Slaughter of the Innocents
By Ray Waddle
I was doing some Advent reading – Isaiah – when
news of the Newtown, Conn., massacre, just seven miles away, confronted the
whole world with previously unbelievable cruelty, human darkness and grief. I
couldn’t concentrate anymore. Isaiah would have to wait, though a phrase
lingered: “Cease to do evil, learn to do good.” (Isaiah1:17)
The killings crossed a new line of the
unthinkable: The latest deranged American citizen with easy access to guns
slaughters first graders. Newtown’s spirit is permanently scarred, and so is
that of the United States.
The instinct is to seek answers, reasons.
Contemporary society makes it easy to assign blame and feel cozy in our
judgments. Blame the cult of violence. Or the culture of permissiveness. Or the
power of the gun lobby. Or school security systems. Or gutless politicians. Or
a sick society.
For decades this impressively opinionated debate
about violence has achieved little more than self-cancellation, reinforcing the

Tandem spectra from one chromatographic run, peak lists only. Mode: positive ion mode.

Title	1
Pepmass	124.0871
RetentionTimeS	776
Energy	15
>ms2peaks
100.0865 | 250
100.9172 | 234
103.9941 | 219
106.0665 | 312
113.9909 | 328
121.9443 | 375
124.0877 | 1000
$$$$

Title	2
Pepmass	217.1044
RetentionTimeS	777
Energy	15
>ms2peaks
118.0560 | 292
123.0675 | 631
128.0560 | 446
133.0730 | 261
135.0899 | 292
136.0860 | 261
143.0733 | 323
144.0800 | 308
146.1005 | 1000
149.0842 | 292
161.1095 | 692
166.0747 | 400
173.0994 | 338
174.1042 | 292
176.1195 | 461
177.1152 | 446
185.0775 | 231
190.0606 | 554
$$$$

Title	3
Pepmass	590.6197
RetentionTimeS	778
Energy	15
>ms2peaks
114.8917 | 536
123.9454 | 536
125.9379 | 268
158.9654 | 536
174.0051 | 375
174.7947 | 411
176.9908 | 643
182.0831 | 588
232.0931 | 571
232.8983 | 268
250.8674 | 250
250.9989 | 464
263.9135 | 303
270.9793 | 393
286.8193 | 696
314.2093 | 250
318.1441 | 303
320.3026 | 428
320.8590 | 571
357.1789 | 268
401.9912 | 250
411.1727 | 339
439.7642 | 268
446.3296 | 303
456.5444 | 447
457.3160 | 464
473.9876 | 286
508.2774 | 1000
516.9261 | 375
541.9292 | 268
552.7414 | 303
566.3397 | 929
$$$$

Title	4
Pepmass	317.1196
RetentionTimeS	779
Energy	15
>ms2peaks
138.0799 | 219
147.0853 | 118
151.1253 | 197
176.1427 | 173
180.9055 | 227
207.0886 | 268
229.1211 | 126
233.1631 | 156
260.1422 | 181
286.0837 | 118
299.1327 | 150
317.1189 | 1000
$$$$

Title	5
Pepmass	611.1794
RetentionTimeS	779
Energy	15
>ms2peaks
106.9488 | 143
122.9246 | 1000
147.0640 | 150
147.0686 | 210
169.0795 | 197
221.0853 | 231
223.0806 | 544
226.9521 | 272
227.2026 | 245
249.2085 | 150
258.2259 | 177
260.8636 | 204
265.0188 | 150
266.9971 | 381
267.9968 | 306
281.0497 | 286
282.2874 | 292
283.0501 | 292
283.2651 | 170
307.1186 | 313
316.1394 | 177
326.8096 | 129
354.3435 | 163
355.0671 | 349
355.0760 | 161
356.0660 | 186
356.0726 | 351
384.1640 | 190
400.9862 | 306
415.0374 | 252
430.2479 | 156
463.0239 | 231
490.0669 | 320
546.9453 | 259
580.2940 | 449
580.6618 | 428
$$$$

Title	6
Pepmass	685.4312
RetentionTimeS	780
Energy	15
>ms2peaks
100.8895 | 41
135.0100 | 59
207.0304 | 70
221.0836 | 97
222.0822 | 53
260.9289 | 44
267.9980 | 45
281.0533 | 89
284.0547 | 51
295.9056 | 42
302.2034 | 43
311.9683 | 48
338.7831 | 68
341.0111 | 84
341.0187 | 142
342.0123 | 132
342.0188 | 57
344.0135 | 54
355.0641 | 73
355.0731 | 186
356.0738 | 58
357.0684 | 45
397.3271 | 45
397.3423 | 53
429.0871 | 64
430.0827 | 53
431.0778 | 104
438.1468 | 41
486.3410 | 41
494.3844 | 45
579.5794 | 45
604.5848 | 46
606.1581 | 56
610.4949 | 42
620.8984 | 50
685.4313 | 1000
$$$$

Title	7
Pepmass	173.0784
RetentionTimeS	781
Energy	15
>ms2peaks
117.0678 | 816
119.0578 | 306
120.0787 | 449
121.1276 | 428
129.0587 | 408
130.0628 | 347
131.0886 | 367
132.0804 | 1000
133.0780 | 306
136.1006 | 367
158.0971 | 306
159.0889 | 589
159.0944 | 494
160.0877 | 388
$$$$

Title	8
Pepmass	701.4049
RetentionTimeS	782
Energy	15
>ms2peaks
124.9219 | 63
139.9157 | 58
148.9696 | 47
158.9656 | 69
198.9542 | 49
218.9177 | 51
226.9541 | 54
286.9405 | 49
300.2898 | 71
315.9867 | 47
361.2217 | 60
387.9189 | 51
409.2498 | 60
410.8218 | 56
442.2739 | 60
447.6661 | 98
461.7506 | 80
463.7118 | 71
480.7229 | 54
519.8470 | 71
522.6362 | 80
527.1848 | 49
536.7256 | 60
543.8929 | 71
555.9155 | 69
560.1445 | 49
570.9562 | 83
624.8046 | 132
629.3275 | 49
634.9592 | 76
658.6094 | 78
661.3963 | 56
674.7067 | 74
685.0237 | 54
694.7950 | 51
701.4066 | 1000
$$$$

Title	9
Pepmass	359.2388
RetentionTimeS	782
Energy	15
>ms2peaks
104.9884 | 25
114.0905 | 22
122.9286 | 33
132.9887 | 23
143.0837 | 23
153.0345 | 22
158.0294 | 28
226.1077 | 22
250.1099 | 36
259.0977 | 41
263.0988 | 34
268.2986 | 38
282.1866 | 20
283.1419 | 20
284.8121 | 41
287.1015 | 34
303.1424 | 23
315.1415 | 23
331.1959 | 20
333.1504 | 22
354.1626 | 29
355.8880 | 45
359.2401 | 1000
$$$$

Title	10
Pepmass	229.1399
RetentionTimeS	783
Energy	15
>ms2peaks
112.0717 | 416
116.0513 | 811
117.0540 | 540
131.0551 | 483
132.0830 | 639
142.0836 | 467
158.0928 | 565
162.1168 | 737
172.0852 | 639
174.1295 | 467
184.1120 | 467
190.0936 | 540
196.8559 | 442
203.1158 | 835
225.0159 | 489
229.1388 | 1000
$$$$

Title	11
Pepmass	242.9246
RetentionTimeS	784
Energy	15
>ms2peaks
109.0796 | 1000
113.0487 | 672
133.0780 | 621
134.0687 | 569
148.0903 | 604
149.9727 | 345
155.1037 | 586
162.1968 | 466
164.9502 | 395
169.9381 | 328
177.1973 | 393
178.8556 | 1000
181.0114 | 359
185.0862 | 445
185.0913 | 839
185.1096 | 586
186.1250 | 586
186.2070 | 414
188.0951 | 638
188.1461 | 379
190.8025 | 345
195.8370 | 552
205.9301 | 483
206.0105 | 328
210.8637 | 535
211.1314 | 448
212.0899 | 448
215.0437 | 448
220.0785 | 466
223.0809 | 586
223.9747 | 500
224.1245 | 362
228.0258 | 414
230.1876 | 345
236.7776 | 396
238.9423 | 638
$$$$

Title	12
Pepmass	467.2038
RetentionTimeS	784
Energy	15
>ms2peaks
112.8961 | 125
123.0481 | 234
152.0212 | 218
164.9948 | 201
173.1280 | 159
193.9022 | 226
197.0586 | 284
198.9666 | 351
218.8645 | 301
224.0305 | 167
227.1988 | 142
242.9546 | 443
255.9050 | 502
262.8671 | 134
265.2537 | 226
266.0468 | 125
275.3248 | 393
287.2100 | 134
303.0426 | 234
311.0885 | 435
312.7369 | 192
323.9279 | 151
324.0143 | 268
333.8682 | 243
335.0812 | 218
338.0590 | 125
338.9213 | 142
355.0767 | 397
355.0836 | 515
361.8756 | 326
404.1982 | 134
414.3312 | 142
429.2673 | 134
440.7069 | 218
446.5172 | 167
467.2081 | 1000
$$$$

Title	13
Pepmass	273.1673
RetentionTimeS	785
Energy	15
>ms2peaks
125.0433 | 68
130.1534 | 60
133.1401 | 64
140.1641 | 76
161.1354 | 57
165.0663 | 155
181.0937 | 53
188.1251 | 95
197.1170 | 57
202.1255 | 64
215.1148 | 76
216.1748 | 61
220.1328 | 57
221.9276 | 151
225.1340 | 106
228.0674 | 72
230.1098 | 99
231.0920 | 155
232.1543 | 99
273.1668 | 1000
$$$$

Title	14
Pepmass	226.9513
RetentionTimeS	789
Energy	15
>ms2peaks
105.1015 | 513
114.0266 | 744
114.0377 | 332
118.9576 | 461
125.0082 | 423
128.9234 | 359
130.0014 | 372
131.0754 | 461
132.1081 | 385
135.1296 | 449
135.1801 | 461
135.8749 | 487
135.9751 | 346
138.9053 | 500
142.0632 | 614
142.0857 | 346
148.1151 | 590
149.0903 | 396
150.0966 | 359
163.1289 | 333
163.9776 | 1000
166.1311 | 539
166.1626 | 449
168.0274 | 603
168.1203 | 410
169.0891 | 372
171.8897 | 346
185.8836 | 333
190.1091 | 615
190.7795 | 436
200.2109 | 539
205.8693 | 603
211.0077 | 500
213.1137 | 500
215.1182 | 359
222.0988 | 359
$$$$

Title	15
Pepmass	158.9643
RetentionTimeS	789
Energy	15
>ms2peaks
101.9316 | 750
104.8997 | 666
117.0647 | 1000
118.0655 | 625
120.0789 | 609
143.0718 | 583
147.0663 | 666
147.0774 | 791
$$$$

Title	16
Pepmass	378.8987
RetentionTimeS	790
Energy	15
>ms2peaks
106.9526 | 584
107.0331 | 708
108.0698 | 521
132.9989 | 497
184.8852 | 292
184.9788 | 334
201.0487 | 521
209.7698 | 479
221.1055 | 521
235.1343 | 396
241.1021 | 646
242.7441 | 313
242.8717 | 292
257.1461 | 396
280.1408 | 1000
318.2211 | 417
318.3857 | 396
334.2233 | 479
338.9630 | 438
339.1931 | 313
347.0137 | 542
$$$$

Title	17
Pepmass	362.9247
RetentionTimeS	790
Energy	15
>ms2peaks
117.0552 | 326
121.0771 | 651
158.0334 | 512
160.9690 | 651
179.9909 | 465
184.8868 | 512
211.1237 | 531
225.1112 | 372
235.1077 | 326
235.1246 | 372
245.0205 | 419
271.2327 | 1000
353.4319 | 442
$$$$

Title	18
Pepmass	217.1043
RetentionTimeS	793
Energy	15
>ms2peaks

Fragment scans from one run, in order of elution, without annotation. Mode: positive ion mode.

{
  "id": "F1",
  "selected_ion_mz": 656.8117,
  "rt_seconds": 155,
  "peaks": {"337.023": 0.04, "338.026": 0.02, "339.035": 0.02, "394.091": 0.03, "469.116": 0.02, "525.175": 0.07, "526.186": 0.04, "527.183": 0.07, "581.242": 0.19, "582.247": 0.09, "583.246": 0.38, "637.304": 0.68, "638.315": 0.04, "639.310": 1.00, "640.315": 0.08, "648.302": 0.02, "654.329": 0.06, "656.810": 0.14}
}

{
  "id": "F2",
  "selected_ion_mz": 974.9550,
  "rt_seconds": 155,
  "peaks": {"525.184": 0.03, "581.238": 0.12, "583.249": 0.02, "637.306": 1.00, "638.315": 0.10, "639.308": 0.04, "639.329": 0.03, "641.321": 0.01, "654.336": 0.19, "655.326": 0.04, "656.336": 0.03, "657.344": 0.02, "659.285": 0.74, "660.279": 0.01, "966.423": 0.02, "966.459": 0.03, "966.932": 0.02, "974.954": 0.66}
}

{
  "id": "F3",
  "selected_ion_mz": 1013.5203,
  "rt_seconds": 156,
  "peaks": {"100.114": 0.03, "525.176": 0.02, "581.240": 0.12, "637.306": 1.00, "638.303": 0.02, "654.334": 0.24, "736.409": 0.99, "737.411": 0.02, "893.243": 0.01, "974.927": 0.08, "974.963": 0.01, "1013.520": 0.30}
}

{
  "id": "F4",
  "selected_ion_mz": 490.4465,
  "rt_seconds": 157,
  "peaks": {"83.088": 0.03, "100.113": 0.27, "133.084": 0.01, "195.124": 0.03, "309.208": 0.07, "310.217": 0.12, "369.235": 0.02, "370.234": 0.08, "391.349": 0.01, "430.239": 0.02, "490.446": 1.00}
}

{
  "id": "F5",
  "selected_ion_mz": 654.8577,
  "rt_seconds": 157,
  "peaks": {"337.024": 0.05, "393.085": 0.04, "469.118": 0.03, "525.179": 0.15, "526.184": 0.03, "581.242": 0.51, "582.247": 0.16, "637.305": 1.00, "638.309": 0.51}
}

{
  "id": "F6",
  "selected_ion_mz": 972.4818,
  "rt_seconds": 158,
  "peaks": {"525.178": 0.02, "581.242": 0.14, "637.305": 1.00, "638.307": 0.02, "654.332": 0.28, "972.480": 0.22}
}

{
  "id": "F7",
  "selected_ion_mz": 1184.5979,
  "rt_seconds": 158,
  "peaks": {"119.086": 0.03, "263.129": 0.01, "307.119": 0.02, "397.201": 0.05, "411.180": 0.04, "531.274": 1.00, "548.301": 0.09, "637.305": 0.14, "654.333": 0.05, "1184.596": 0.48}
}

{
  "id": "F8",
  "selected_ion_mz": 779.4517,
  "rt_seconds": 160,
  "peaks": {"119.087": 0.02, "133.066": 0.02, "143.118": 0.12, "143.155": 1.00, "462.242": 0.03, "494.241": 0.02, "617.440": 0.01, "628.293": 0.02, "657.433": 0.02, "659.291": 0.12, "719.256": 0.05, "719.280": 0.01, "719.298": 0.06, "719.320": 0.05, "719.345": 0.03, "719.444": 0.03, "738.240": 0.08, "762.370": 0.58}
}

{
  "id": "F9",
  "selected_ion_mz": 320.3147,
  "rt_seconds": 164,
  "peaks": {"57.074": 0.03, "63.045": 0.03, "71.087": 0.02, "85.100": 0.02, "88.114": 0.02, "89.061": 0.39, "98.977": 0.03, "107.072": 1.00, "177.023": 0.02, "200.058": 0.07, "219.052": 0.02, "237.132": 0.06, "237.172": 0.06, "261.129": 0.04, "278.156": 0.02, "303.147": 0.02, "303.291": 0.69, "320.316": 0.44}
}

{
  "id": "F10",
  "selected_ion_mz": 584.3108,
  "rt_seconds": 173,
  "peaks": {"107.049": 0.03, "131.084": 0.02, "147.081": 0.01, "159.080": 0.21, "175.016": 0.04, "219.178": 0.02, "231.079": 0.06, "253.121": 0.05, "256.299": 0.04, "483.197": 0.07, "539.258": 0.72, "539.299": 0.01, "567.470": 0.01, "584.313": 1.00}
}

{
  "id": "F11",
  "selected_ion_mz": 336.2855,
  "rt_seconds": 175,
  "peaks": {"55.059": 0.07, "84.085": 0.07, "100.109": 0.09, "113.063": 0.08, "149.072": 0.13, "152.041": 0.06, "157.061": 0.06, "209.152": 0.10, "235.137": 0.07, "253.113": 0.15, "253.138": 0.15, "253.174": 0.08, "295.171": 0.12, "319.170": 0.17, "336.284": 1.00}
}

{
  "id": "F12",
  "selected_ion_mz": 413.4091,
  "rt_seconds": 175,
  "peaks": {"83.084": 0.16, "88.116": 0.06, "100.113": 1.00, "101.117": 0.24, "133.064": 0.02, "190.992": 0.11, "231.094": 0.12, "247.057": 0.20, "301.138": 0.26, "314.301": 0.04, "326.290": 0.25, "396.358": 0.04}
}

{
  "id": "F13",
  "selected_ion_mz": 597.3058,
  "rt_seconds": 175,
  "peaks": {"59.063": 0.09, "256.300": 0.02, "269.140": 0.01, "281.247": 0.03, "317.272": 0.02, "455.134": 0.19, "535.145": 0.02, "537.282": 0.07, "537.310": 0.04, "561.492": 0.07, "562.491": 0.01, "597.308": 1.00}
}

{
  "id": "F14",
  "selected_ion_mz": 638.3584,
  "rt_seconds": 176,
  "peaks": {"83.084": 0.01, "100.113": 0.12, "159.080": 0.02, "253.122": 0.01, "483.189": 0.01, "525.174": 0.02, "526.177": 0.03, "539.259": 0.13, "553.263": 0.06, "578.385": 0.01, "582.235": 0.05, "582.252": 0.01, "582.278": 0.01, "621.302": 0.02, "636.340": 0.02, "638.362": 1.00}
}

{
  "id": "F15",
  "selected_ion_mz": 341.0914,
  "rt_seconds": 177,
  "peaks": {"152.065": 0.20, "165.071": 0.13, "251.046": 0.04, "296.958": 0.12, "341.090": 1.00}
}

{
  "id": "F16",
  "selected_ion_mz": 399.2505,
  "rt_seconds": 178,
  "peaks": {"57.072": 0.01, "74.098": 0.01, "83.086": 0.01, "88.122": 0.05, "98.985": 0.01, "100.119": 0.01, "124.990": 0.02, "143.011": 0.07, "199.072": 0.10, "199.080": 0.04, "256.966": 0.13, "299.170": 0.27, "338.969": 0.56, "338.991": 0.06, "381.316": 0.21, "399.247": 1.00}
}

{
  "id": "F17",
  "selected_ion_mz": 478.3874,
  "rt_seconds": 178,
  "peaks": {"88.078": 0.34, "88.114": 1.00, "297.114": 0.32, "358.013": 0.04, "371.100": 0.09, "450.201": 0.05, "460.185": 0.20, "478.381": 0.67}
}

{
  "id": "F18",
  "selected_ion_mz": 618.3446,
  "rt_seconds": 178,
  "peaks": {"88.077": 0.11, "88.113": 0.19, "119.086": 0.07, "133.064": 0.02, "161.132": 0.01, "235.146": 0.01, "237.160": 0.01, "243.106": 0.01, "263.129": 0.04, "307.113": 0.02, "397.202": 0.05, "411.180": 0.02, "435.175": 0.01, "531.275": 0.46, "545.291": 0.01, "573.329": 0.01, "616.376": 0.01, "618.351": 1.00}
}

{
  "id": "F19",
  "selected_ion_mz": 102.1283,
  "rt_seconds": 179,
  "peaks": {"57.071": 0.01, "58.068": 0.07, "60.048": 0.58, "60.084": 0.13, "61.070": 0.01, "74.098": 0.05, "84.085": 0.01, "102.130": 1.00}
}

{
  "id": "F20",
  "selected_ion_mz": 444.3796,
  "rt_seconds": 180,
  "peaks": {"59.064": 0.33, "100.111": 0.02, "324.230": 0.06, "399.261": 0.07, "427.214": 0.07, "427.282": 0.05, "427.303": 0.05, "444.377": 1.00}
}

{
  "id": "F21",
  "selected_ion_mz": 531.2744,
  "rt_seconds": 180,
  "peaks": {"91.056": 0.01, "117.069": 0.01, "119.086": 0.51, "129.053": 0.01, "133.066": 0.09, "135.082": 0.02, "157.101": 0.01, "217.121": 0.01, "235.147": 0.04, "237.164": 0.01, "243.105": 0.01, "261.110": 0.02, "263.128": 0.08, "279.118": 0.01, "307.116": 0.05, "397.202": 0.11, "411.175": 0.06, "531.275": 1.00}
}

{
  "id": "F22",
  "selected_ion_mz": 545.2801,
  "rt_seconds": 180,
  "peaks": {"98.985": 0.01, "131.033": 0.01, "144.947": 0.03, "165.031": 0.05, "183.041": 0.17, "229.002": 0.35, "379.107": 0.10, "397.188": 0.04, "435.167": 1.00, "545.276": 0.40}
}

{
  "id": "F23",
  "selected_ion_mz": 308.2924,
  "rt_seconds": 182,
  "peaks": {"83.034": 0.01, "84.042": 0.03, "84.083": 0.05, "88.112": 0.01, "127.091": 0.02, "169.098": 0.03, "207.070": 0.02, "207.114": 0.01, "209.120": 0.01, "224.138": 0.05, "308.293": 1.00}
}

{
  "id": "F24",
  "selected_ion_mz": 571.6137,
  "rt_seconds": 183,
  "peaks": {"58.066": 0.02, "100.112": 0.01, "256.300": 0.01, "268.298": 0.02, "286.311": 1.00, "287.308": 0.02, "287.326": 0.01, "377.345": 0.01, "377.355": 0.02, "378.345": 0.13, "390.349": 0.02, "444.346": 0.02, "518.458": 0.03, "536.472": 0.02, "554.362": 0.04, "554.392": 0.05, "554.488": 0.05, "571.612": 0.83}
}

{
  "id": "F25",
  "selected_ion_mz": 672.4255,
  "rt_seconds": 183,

status quo of violence. Old Isaiah’s diagnosis endures: “The whole head is
sick, and the whole heart faint.” (Isaiah 1:5)
The latest carnage happened in the middle of
Advent, ripping a terrible wound through Christmas prayers and preparations.
The sickening news tests the meaning of the season, the point of it all – God
with us? God among us? Advent isn’t about candy canes, Santa Claus and false
uplift. It’s about whether God came down here or not.
Writer Frederick Buechner has described the
wild, frightful, fateful reckoning of the incarnation: “It is not tame. It is
not touching. It is not beautiful. It is uninhabitable terror. It is
unthinkable darkness riven with unbearable light.”
Our society faces a different reckoning right
now. There are too many ways to feed and exaggerate the power of ego,
self-pity, rage, loneliness, paranoia, dreams of revenge and fantasies of
apocalypse, aided by a misplaced faith in guns and gunfire. It is a godless
madness, and it aims to give death the last word.
Isaiah again: “If you are willing and obedient,
you shall eat the good of the land.” (Isaiah 1:19)
will change – a numbed, dead-soul allegiance to bloodshed will prevail – until
we feel shame for the sort of society we have allowed this one to become on our
watch, and on God’s watch.
pray I find a way back to Isaiah’s visionary heart: “Wash yourselves, make
yourselves clean, remove the evil of your doings from before my eyes.” (Isaiah
– Ray Waddle is a columnist, author and the
editor of Reflections magazine, published by Yale Divinity School. He
lives in Bethel, CT.